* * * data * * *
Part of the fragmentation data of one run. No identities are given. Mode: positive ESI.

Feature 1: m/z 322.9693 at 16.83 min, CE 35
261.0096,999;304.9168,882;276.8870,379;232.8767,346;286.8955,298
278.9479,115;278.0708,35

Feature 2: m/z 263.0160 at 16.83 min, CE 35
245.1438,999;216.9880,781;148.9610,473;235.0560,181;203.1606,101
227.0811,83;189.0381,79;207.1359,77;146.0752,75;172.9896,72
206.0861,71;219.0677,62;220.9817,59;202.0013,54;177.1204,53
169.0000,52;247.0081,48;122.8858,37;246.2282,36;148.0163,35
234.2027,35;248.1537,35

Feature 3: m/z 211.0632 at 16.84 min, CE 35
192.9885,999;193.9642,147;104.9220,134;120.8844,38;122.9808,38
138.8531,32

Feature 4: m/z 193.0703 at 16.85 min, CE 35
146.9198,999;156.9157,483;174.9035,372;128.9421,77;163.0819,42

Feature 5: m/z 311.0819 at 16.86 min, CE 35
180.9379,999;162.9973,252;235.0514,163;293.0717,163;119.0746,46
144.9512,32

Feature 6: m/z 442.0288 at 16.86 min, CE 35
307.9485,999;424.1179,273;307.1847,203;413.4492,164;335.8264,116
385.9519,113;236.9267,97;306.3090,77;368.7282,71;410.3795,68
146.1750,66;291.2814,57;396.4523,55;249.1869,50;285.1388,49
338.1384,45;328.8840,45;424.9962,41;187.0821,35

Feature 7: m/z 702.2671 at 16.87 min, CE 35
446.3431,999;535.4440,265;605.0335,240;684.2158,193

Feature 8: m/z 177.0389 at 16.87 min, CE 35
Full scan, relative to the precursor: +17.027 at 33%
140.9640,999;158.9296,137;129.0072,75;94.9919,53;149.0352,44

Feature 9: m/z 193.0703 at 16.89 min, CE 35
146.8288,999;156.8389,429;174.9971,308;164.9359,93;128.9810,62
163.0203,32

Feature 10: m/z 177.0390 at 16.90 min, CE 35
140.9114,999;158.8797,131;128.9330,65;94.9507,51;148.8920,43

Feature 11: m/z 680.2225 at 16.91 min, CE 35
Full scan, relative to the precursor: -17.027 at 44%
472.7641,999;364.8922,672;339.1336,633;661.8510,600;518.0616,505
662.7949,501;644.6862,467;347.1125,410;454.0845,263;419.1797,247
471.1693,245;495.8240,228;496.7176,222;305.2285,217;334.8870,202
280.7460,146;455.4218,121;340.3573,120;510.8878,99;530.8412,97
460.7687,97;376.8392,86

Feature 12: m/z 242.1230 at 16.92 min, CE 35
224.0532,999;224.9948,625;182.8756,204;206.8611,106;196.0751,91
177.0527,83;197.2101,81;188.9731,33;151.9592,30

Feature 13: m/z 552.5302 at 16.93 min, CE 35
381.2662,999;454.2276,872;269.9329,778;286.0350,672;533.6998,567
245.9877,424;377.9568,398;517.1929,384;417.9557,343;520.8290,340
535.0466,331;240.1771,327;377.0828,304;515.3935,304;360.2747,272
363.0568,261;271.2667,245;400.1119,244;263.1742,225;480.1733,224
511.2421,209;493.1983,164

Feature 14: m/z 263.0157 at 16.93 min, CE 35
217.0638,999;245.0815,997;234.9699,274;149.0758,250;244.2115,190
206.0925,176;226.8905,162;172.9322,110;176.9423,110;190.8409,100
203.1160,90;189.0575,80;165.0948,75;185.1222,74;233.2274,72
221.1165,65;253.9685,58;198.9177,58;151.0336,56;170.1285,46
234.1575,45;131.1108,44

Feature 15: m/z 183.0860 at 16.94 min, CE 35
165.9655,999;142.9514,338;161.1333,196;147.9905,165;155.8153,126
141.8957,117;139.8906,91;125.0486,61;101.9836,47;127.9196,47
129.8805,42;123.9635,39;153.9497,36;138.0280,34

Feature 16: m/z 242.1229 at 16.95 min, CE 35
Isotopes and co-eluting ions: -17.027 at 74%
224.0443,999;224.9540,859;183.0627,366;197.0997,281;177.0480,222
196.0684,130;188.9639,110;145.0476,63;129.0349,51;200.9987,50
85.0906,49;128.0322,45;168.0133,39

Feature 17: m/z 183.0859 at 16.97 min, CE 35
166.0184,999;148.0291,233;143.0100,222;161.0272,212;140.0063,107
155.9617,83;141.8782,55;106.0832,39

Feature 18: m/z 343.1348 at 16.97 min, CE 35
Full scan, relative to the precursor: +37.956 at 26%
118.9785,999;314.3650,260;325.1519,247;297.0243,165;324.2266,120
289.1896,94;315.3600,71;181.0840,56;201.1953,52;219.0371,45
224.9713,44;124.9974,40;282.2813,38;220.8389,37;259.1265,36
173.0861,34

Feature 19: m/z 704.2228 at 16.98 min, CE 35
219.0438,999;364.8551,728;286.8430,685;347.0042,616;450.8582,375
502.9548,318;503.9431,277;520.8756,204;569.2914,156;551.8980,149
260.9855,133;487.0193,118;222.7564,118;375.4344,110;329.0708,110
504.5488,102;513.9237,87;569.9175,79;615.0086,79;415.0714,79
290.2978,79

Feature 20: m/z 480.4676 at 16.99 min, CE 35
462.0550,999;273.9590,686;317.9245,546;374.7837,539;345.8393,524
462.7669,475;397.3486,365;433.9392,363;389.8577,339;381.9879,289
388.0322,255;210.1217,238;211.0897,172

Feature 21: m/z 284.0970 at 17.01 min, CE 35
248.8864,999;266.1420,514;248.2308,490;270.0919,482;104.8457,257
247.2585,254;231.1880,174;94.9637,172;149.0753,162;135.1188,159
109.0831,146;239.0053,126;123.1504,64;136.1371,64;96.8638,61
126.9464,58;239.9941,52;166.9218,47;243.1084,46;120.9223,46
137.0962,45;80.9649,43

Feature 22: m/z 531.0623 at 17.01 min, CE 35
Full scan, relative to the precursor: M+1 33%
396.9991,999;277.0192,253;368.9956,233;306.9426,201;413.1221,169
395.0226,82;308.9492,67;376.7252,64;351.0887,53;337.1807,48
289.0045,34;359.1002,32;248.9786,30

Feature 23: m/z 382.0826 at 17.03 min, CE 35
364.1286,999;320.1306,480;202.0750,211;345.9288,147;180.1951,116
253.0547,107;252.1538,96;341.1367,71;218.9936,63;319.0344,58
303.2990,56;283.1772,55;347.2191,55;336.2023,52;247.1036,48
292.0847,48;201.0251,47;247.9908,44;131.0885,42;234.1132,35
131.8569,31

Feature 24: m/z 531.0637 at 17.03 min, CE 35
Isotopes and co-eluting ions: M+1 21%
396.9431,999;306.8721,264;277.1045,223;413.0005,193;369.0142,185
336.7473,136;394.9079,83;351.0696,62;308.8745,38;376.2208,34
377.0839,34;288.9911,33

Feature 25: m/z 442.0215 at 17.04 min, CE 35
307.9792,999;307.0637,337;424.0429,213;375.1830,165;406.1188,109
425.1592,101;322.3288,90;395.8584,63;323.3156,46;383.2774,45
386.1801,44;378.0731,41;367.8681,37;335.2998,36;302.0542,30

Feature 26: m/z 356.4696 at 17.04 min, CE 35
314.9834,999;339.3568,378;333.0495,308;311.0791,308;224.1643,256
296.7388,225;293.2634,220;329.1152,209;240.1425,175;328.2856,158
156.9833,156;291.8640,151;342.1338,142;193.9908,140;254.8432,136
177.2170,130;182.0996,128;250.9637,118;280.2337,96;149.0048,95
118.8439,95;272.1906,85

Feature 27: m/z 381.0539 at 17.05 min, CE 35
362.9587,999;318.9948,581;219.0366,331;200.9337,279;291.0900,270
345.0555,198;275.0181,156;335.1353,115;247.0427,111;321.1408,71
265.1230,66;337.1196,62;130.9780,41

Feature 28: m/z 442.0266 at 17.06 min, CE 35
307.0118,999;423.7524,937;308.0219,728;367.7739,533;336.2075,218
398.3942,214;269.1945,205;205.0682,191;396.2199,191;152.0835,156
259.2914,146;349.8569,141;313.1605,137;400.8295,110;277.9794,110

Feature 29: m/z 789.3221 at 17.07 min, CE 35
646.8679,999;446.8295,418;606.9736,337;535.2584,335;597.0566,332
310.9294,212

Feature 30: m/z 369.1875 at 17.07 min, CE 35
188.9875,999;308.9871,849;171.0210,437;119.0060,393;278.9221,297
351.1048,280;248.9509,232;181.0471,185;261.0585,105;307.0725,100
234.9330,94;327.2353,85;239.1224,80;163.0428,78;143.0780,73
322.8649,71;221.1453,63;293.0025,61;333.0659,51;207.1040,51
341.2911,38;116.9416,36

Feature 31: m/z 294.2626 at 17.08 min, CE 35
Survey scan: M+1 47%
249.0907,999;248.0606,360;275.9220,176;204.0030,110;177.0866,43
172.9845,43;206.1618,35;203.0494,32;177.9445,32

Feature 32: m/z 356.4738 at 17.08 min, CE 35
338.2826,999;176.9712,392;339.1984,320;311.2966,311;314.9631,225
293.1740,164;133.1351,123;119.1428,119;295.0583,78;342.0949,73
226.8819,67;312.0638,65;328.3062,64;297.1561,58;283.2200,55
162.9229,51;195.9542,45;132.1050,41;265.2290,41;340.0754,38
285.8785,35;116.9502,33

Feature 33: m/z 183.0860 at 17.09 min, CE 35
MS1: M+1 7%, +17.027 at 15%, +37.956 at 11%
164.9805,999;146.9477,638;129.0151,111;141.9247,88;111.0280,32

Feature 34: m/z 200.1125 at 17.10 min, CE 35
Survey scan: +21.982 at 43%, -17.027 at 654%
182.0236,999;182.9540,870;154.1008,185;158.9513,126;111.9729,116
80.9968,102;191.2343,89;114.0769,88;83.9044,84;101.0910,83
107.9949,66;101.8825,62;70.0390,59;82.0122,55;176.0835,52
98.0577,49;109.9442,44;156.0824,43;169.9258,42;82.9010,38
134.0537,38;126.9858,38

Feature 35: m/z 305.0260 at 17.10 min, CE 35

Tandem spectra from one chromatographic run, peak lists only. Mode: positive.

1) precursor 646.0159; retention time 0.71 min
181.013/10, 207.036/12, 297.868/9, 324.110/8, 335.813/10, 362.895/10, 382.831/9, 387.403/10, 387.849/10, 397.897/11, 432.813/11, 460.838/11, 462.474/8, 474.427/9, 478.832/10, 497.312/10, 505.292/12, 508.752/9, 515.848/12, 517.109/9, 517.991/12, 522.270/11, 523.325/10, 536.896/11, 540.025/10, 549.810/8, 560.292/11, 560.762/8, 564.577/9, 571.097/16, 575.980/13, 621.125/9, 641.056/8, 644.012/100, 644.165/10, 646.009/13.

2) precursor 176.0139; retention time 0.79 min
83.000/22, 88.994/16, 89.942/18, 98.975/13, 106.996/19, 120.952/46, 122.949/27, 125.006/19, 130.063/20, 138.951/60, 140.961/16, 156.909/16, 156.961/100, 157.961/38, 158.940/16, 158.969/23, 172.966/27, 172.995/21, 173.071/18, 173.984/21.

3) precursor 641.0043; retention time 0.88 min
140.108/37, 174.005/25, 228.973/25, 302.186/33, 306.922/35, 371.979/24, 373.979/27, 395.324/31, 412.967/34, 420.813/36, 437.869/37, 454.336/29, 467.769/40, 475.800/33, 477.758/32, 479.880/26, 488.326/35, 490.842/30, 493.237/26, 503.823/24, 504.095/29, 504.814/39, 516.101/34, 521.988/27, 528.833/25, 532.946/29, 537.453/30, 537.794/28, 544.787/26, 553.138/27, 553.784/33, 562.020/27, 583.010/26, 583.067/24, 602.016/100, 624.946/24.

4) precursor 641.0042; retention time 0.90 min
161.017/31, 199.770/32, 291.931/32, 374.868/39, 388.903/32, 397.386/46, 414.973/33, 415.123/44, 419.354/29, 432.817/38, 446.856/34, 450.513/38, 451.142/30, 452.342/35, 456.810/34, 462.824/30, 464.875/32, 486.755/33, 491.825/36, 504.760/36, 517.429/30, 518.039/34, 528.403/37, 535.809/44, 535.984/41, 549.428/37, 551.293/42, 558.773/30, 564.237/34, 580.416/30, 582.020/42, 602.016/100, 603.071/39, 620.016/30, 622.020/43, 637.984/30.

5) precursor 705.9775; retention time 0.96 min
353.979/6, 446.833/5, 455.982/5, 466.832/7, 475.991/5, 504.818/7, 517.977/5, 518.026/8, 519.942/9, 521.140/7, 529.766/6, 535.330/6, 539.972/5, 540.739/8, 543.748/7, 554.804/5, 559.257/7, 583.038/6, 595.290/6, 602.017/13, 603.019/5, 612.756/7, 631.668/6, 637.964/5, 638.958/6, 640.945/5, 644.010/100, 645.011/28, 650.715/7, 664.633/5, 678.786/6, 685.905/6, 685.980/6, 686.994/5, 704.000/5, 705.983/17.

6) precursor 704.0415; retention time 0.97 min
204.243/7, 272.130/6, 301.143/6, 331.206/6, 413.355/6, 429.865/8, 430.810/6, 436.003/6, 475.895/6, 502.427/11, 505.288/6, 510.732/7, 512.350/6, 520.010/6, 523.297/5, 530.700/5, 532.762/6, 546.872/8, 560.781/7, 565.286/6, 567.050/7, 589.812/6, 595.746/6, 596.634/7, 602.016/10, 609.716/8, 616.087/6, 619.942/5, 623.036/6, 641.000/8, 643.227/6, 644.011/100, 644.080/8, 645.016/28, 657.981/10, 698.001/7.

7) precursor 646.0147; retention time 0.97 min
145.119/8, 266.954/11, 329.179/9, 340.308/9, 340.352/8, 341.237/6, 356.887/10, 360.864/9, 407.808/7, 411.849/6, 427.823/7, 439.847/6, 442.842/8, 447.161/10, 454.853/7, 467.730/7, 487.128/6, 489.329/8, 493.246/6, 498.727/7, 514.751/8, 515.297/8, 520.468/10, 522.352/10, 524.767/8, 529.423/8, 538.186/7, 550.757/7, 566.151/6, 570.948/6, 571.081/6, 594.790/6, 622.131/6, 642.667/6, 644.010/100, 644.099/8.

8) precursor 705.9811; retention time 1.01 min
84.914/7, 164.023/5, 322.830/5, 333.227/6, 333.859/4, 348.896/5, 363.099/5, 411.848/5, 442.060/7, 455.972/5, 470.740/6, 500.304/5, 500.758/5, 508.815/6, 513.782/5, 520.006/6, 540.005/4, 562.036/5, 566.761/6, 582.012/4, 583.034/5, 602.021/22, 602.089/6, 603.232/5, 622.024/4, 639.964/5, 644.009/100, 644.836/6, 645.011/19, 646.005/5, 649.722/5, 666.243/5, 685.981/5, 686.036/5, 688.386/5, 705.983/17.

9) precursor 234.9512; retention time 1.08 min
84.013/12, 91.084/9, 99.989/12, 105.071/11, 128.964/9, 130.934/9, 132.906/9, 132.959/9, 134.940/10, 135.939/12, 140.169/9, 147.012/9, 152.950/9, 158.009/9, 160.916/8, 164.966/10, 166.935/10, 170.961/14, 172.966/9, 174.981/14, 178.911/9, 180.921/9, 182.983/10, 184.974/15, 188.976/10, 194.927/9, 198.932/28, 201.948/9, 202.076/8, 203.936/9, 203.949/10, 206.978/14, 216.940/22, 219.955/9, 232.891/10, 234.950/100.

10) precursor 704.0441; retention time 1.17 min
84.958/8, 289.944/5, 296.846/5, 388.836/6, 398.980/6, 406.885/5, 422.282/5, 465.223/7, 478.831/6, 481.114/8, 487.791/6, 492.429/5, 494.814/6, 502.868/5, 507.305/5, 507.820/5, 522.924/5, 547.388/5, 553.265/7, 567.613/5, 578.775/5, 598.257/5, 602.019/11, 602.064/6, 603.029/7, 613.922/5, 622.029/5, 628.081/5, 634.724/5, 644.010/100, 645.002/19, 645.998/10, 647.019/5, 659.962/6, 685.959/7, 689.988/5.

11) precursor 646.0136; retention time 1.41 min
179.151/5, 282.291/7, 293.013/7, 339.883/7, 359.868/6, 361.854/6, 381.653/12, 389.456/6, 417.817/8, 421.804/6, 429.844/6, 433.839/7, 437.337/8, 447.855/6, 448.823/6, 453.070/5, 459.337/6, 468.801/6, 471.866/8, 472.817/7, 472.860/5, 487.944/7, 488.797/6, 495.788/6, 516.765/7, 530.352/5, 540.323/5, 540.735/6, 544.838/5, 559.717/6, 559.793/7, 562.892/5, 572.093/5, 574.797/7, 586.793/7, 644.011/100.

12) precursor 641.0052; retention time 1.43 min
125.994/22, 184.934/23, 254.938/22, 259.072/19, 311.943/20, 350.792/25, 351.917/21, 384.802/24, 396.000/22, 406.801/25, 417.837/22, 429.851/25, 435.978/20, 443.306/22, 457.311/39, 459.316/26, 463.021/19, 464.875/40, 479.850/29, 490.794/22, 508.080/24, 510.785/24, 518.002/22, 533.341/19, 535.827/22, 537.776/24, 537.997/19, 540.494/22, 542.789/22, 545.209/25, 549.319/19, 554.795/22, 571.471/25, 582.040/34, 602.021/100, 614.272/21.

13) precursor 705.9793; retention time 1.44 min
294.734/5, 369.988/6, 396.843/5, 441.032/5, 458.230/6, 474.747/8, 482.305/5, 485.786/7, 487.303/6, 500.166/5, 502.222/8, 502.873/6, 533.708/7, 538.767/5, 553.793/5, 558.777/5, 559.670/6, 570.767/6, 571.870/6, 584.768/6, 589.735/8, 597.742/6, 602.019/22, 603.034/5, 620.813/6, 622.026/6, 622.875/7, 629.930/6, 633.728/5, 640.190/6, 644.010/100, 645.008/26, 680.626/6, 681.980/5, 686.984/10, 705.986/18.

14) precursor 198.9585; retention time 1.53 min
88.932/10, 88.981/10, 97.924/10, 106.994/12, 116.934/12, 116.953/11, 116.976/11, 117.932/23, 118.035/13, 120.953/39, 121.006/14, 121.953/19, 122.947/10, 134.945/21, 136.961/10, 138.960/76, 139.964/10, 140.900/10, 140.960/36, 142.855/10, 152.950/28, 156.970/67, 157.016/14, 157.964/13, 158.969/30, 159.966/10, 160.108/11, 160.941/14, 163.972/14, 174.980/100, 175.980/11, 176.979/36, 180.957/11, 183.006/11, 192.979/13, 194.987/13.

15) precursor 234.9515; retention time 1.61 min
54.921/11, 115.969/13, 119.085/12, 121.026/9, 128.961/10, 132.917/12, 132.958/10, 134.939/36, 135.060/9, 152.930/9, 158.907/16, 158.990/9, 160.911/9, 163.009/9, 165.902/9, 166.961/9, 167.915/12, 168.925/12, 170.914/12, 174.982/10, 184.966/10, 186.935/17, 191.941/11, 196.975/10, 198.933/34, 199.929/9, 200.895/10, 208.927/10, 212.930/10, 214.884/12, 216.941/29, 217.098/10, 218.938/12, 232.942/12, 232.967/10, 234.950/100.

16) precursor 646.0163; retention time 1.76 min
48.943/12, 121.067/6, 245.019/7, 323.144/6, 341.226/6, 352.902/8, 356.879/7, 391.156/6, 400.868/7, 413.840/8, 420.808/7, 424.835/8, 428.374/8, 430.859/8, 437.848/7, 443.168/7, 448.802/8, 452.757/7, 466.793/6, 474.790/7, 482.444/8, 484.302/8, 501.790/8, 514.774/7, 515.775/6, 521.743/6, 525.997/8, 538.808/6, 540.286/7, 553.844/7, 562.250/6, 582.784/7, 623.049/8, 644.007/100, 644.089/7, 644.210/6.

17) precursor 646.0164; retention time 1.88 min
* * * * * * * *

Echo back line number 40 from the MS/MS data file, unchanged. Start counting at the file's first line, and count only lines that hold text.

460.7687,97;376.8392,86